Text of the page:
As an example, Travelers, a Fortune 500 U.S.-based insurance company, recently attempted to modernize an underwriting application. Their most profitable unit, business insurance, required much faster software delivery and response times. The company attempted to solve this with standard solutions, such as implementing agile development, breaking down monoliths with microservices, and rolling out continuous delivery. Despite their best efforts, however, legacy relational databases held them back.
Travelers’ senior director of architecture at the time, Jeff Needham, in reference to their attempts at transformation, said, “At the end, it was still the legacy database. We implemented all these things, but we still had to wait days for a database change to be implemented.” Both Travelers’ failing result and eventual frustration are shared by many organizations that get ensnared in their own data infrastructures.
What about NoSQL?
For teams that need to deliver more modern application experiences or operate at faster speeds, it might appear that the most obvious path is to add NoSQL datastores as a bandage to address relational shortcomings. But doing so requires ETL (extract, transform, and load data from one source to another), adding more complexity to data management. These teams quickly realize that non-relational or NoSQL databases only excel at a few select objectives, with otherwise limited capabilities (including limited query capabilities and the lack of data consistency guarantees).
The truth is that NoSQL databases can never really replace relational databases because they’re suitable only for niche use cases. In the end, it’s not just one database being added and requiring management but several — one for graph data and traversals, one for time series, one for key values, and so on. The ever-increasing need to address diversified data workloads means a new managed database for each type of data, creating even more silos.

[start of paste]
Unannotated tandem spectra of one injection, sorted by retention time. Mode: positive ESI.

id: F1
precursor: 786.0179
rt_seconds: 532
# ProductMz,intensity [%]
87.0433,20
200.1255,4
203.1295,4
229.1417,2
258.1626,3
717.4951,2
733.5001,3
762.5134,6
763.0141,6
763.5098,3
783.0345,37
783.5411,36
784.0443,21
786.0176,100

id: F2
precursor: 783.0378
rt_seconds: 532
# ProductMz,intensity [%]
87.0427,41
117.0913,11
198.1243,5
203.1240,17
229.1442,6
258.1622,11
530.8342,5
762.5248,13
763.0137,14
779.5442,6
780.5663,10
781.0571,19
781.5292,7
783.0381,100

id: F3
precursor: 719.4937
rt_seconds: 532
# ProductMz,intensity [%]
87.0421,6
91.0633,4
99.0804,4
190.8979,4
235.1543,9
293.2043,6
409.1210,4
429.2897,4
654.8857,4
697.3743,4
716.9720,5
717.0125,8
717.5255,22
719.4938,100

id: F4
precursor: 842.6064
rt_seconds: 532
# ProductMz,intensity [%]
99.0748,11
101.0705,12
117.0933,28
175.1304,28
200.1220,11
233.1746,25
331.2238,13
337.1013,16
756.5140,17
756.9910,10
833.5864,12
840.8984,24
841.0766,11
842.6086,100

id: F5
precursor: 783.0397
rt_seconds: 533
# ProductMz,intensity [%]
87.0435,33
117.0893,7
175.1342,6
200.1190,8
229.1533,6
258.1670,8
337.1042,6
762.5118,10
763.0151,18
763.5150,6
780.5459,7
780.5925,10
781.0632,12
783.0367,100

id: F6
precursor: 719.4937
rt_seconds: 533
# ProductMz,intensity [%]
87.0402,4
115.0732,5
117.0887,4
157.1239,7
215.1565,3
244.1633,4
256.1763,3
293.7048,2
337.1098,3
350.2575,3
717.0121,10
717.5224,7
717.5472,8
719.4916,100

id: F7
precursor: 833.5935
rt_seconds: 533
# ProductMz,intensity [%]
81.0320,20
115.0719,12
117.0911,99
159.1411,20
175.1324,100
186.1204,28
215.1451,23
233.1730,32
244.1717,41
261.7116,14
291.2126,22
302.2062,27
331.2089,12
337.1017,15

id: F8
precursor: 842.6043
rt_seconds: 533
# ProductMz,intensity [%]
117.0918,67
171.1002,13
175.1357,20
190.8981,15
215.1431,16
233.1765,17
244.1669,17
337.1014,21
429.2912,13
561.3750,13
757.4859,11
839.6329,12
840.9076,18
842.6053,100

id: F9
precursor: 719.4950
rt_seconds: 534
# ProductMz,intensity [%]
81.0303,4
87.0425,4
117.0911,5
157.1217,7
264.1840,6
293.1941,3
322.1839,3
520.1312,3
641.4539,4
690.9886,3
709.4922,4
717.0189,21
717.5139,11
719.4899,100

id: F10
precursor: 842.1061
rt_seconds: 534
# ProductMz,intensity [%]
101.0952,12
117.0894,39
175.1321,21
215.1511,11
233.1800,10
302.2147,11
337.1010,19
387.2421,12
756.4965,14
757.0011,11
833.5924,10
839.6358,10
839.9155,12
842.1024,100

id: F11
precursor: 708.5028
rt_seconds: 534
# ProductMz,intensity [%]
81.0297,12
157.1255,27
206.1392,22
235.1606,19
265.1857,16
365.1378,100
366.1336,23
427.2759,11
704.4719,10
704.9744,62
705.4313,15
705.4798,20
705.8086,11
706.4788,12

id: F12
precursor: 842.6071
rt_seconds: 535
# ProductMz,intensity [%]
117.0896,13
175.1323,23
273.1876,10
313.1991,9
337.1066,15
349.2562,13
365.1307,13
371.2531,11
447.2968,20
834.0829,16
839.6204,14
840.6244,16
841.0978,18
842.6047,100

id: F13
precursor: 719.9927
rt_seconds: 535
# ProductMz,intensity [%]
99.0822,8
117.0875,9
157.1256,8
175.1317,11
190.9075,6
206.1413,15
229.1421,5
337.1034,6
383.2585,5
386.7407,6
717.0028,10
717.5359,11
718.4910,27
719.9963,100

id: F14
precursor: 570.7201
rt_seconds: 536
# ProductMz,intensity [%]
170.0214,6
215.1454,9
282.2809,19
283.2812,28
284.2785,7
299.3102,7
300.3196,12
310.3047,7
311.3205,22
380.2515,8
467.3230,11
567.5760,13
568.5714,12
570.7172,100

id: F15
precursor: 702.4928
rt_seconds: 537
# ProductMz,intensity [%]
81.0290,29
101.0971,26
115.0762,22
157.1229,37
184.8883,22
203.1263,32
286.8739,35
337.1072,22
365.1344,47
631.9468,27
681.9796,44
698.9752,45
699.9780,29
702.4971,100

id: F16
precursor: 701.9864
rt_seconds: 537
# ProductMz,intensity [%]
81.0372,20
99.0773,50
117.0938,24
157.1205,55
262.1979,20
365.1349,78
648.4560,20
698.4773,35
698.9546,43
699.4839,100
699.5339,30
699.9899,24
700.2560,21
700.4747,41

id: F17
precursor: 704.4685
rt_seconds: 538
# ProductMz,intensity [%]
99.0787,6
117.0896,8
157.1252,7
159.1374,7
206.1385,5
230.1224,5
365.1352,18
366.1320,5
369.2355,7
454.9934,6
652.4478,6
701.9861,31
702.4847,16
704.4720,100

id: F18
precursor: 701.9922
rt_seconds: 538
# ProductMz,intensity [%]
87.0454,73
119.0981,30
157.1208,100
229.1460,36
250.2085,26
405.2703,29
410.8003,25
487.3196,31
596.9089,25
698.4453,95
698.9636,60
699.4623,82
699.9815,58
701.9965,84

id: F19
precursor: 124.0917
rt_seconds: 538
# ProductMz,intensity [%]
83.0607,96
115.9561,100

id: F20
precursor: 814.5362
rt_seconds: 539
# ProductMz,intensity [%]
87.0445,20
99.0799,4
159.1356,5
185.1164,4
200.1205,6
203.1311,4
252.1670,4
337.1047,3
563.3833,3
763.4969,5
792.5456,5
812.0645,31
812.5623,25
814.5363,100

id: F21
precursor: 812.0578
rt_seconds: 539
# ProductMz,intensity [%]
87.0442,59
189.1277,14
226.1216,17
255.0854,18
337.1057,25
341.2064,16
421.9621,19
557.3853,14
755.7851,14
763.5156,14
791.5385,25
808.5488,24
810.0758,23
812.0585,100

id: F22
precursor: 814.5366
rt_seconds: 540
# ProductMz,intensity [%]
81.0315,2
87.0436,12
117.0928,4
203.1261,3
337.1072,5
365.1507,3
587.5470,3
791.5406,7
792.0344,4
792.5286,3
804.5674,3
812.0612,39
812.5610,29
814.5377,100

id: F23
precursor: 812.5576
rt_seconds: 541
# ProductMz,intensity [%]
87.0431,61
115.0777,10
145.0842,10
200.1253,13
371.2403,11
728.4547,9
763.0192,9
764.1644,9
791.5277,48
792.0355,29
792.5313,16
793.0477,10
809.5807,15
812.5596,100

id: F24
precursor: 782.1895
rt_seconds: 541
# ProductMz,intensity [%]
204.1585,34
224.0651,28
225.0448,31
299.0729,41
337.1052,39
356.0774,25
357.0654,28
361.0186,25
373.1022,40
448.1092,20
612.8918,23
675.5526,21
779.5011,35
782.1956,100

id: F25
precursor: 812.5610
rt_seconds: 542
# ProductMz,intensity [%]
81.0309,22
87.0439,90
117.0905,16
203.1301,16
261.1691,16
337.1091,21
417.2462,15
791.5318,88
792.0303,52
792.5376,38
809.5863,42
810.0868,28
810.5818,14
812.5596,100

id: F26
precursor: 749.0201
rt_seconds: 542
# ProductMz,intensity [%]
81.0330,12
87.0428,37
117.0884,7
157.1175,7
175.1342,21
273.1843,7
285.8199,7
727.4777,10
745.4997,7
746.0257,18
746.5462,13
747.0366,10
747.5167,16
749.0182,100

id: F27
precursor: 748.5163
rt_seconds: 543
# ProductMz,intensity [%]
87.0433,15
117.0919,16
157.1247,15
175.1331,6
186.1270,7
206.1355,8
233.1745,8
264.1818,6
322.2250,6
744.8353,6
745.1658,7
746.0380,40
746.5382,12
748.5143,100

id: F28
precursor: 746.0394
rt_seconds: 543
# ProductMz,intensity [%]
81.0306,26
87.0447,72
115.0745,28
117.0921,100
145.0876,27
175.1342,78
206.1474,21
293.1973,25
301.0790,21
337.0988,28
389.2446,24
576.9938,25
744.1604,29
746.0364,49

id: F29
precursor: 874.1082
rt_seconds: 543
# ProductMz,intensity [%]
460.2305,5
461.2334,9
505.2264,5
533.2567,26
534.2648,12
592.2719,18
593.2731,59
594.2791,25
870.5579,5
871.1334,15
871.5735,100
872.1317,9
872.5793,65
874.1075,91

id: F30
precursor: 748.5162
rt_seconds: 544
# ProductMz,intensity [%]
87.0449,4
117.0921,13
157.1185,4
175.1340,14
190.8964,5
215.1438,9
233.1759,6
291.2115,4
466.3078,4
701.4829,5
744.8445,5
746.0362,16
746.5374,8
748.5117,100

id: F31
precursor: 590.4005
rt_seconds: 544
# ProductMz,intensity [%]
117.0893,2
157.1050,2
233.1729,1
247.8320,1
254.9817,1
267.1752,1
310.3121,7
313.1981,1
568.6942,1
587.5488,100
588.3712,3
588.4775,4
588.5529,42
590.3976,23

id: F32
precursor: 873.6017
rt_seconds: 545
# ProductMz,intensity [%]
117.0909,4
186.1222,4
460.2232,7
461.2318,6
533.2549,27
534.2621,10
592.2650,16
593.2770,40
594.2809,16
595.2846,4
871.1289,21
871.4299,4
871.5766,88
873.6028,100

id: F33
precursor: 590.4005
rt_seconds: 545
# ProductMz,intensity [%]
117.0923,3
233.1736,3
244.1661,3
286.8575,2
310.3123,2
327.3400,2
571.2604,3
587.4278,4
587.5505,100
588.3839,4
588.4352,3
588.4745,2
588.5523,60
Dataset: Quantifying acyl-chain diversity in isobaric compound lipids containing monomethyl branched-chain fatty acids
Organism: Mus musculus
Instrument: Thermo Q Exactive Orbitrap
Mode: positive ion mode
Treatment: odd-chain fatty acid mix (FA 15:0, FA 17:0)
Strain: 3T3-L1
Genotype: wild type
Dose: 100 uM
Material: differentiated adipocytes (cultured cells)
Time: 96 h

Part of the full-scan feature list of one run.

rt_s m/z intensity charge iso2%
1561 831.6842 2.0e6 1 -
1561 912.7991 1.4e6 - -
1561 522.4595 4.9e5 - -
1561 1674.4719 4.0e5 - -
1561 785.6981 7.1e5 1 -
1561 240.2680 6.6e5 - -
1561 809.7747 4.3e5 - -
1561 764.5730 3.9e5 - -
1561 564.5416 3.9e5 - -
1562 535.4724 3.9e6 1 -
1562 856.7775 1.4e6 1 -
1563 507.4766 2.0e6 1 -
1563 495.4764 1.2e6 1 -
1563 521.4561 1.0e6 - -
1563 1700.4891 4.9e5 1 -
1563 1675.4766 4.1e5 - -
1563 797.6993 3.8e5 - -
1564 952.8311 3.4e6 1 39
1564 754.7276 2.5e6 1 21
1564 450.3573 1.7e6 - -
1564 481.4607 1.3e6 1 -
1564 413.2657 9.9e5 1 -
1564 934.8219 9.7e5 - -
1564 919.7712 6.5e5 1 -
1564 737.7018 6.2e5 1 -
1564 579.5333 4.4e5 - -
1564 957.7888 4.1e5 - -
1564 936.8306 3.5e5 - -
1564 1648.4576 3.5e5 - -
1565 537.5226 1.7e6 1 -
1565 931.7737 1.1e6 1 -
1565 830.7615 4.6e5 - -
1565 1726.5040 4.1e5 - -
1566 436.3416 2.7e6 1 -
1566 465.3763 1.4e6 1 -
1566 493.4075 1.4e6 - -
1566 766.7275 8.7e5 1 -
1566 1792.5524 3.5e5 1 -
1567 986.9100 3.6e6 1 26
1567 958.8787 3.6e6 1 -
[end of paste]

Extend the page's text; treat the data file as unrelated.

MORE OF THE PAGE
The bottom line is that adding NoSQL to cover what relational databases can’t makes the data environment even more complex than it was before.
Beyond operational databases
Today, an organization’s application data infrastructure is made up of more than just operational databases.
To deliver rich search capabilities, companies often add separate search engine technologies to their environments, putting the onus on their teams to manage the movement of data between systems.
To enable low-latency and offline-first application experiences on mobile devices, they often add separate local data storage technologies. Syncing data from devices to the backend becomes another spinning plate for developers to keep up with since it involves complexities such as networking code and conflict resolution.
Finally, to create rich analytics-backed application experiences, more often than not organizations use ETL for their data, reformatting it along the way for an entirely separate analytics database.
Every step of the way, more time, people, and money goes toward what is now a growing data infrastructure problem — an increasing sprawl of complexity — and eating away at development cycles that could otherwise be spent innovating their products.
Spaghetti architecture is a tax on innovation